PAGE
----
The science of psychology is still very young and in the earliest stages of its development, but it has nevertheless attracted massive interest from people all over the world from all walks of life.
Even though we have been observing human behaviour for the totality of recorded history, we’ve only been able to truly start explaining it in the modern era.
More than anything, we saw in this field the opportunity to explore the darker aspects of the human mind, to define and confront the feelings and sensations which keep us awake at night.
After a host of experiments conducted in the second half of the twentieth century, we discovered something a little more alarming than the fears we’ve been facing: human beings are manipulable beyond belief.
As the field of psychology become more evolved and pronounced in our daily lives, the number of fiction books relating to the subject also increased quite drastically, with psychological thrillers being one of today’s most widely-read genres, more often than not mixing elements of mystery, drama and paranoia.
In this category we will be examining the numerous psychological thrillers which have positively caught my attention, whether simply due to the escapism they provide or their more profound insights into human behaviour.
Joe Ide may have only entered the ranks of published authors in 2017, but he has without a doubt made a good name for himself with the IQ series.
The first book titled IQ, which was also nominated for a 2017 Edgar Award, follows a loner citizen in a crime-ridden Los Angeles who just can’t sit idly by anymore.
Armed with amazing intellect and determination, he takes it upon himself to solve the cases the police won’t even look at.
Michael Connelly is rightfully known as a true modern master of murder mysteries and detective fiction, the Harry Bosch series being his most famous creation.
In Dark Sacred Night, he brings together Bosch and detective Renee Ballard to create a new series which sees his characters working together.
In their first outing, the try and put to rest an old unsolved case, the murder of a runaway in Hollywood, the 15-year-old Daisy Clayton.
Life seldom gives us what we want, and when it does it seems there is always some sort of perversion attached to the deal.
In Saigon Dark, Elka Ray shows us just how curious the unexpected twists of fate can be as we are presented with Lily Vo, a young single mother of a boy and a girl living in Saigon.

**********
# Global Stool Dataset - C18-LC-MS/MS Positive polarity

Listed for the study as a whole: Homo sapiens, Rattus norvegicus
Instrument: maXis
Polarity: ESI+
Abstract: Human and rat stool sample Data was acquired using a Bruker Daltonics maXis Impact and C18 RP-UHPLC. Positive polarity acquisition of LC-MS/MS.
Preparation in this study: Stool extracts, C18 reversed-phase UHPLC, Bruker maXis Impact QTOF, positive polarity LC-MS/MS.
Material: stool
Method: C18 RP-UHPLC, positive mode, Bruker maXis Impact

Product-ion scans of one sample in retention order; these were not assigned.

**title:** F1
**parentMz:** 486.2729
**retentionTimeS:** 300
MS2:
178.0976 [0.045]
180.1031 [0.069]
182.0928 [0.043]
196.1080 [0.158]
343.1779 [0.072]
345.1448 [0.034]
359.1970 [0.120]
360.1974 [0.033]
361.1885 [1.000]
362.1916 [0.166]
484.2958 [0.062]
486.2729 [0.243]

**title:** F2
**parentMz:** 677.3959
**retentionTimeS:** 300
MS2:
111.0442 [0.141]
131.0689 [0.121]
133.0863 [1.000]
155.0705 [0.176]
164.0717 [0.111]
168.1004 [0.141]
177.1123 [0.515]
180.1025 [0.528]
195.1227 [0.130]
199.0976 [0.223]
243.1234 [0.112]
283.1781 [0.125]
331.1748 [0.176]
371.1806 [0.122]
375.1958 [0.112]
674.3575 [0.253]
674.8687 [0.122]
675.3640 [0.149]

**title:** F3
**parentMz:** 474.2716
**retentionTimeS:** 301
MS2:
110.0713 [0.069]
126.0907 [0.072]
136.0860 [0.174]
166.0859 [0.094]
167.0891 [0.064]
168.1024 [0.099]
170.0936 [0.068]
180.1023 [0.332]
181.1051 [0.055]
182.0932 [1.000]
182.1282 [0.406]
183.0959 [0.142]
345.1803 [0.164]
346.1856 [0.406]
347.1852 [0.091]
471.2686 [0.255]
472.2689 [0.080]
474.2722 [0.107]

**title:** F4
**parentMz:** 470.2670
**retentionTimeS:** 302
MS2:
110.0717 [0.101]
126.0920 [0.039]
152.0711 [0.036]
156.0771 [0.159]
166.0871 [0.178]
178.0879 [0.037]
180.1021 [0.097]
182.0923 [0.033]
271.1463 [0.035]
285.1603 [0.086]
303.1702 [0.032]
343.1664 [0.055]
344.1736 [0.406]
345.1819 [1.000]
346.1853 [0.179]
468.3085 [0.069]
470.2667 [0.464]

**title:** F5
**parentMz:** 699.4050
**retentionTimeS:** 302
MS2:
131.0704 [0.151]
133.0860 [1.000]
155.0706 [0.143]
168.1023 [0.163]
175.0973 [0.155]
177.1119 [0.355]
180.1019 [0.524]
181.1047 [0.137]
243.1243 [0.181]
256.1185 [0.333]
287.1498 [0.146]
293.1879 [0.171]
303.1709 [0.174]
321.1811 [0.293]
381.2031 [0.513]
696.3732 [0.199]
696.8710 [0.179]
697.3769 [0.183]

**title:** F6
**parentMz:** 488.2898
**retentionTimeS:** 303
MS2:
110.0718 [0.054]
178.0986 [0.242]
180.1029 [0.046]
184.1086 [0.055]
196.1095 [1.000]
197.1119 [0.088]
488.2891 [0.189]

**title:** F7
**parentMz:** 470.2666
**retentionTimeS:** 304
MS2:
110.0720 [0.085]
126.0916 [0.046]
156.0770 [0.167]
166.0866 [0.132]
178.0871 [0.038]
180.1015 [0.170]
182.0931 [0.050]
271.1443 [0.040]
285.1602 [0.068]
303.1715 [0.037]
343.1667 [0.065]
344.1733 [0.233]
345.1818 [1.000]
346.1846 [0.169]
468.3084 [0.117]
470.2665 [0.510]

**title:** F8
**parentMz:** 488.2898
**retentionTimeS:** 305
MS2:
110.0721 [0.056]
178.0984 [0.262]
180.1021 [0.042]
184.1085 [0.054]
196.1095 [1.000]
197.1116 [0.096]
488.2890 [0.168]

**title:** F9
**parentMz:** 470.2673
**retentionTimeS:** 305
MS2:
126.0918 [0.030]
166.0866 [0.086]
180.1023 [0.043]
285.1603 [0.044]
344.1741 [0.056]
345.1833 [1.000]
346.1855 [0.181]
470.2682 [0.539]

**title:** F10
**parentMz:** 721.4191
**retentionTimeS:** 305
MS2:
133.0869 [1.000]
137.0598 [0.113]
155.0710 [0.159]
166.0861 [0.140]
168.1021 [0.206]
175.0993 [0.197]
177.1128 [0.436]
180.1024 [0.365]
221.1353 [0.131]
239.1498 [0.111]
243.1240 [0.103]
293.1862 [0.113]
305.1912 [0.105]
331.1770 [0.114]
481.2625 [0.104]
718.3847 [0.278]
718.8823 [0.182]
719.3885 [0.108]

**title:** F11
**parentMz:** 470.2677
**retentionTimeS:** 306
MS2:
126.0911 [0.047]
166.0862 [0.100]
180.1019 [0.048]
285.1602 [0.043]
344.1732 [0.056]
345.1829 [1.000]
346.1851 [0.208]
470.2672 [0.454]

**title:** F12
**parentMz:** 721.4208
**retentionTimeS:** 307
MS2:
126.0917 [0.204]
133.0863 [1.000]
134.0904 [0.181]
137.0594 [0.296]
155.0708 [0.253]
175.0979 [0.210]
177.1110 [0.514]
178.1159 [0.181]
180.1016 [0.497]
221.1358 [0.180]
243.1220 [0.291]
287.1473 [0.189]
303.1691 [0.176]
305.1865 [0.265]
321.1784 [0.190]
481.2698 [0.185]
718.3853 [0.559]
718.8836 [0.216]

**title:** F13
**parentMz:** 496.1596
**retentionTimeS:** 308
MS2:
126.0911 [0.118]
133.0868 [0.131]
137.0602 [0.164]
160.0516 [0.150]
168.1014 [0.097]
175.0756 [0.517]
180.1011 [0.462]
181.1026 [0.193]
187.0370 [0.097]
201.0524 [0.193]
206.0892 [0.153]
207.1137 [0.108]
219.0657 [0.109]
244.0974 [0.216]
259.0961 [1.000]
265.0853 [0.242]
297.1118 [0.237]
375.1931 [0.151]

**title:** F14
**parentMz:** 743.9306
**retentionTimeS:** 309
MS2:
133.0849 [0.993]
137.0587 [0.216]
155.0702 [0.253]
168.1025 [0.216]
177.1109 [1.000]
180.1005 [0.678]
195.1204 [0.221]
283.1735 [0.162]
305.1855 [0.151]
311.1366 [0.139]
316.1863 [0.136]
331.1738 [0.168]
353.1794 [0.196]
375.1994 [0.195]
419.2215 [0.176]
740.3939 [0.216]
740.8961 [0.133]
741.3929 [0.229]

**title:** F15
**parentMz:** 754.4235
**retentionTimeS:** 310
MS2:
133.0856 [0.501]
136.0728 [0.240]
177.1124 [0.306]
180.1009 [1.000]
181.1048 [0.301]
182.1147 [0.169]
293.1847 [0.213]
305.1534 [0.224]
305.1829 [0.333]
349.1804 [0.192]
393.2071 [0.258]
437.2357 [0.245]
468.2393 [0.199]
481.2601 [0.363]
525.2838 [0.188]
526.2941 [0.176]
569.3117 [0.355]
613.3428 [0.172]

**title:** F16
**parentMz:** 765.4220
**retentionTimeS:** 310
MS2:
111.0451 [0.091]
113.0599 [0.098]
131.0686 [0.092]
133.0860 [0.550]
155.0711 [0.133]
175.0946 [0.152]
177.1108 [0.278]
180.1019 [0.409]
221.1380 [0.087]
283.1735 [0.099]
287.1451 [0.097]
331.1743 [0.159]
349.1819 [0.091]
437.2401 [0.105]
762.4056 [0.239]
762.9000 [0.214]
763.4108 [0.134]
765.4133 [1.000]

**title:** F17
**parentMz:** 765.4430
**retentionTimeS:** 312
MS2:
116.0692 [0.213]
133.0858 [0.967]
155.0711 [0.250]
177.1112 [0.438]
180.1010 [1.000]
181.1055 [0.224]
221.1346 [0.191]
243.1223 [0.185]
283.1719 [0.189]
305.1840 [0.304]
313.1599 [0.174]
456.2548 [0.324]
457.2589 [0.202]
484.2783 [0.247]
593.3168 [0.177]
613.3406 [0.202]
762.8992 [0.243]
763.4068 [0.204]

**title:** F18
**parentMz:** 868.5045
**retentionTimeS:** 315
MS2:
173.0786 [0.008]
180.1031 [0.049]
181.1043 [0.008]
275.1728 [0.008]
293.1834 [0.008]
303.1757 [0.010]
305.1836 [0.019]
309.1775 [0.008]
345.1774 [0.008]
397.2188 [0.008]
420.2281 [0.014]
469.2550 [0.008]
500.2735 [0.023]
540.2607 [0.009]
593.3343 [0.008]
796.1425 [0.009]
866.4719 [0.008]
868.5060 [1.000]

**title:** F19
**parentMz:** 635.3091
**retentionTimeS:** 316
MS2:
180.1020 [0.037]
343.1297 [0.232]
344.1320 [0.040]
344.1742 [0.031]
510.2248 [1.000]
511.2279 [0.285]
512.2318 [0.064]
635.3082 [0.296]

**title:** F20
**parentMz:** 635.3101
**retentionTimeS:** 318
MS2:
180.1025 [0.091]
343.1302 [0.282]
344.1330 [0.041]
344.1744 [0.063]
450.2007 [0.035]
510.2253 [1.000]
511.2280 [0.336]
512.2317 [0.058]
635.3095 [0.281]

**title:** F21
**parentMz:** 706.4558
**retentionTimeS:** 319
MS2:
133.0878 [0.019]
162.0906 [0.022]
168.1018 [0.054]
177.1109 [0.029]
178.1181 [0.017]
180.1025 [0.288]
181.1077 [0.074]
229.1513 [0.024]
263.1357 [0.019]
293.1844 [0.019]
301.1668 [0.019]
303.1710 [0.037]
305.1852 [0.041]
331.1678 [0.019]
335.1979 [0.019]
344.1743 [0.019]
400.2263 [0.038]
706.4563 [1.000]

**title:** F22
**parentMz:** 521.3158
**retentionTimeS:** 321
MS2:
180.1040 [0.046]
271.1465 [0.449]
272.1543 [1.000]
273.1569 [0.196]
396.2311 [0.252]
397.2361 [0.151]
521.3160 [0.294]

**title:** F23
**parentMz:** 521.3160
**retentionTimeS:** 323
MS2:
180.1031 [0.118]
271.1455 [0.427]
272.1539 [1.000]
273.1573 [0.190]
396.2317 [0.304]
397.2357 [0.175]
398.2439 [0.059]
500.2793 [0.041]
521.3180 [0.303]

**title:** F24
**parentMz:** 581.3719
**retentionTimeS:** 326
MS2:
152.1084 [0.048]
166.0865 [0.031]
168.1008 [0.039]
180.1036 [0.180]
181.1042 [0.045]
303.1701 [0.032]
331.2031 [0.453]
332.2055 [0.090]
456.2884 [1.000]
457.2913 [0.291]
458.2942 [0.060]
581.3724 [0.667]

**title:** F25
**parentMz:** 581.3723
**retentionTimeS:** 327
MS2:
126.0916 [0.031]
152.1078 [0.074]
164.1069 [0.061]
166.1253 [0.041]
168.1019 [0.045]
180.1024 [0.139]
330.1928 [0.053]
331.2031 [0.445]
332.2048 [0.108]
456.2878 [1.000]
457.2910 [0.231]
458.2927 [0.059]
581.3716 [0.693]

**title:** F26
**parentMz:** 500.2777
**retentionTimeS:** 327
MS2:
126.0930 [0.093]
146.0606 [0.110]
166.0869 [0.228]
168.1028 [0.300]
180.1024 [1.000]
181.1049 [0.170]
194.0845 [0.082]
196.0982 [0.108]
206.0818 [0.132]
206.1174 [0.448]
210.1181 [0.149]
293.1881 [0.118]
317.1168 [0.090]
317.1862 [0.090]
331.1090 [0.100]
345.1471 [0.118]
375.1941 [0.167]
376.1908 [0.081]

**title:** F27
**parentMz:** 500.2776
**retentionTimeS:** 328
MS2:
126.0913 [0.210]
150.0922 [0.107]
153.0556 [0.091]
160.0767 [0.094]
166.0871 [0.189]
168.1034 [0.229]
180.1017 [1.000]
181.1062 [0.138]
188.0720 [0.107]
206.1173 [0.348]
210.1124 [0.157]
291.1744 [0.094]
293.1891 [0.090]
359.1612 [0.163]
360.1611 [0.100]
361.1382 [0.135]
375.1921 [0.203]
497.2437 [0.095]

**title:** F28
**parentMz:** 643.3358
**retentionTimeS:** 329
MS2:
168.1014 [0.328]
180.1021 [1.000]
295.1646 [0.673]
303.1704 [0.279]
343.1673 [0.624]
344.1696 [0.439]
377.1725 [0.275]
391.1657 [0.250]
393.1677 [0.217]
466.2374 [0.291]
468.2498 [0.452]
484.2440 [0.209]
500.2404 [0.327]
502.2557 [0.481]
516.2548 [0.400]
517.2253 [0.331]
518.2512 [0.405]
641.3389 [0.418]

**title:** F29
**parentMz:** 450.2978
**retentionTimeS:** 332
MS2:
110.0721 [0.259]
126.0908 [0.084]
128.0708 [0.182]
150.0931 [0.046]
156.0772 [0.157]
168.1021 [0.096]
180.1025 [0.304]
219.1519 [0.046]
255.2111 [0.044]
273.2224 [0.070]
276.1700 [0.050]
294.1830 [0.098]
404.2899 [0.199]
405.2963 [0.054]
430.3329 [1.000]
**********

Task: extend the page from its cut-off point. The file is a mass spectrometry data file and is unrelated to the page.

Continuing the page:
On a tragic night, her infant daughter wanders off into the backyard and drowns in the small pond.
Desperate, in shock and grief, Lily decides to bury her daughter on her own, and at that moment fate throws the most unexpected wrench in her plans as she ends up taking in the abused infant daughter of her neighbours, marking the beginning of her painful odyssey.
Chris Bohjalian knows how to use the thrill of mystery to its fullest and puts his talent to use in The Flight Attendant.
A riveting novel largely set in the world located forty thousand feet above the ground, it follows the titular attendant, Cassandra Bowden, as she wakes up in a Dubai hotel room with no recollection of what happened… a situation made far worse by the dead man laying besides her.
As the web of lies she weaves chokes her tighter and tighter, it becomes obvious that only facing the truth will bring peace to anyone.
Timothy Hallinan has made Junior Bender into a real staple of the satirical thriller genre, and in Nighttown he embarks on yet another ridiculous adventure which begins with him breaking his most important rule: never accept a job which pays more than it’s worth.
Hurting for cash as he is though, he accepts fifty thousand dollar mission to steal a doll from a deceased woman’s collection.
Needless to say, he soon finds out he’s not the only one after whatever might be inside of it, and things start to get a bit too serious when an old friend of his ends up murdered.
Though Matthew Sullivan has been a writer for much of his life, we’ve only recently seen him publish his second work, Midnight at the Bright Ideas Bookstore. In it, we are introduced to a bookstore clerk by the name of Lydia Smith whose existence is anything but out of the ordinary.
However, one day her orderly life is plunged into the throes of chaotic unpredictability when one of her patrons commits suicide in the store’s upper room.
Quite sadly and surprisingly, Lydia is the one to inherit the poor young man’s possessions, and amongst them she finds terribly defaced and mutilated books… containing some sort of a message, one that might hide a terrifying truth.
Allen Eskens graces us with his genius once again by writing The Heavens May Fall, an intriguing story about a detective and a lawyer who find themselves on different sides of a case, as the former firmly believes the latter’s client to be guilty.
The two men will both see their friendship tested in gruelling ways as each one strives for some sort of personal redemption, all while unravelling the complex, curious and deceptive case of Jennavieve Pruitt’s death, a mystery in every sense of the word.
Robert Harris takes us behind closed doors into the secretive world of the Church as we follow the thrilling proceedings of 118 cardinals who must elect a new pope after the last one’s death, all while being completely sequestered from the outside world.
However, the minds of men are easily distracted and corrupted by other worldly pursuits, and this most holy election turns more and more into a contest of cunning and intelligence.
These men of God are, after all, nothing but men, and while the allure of power may drive a few to self-discovery and enlightenment, there are many who become dangerously corrupted by it.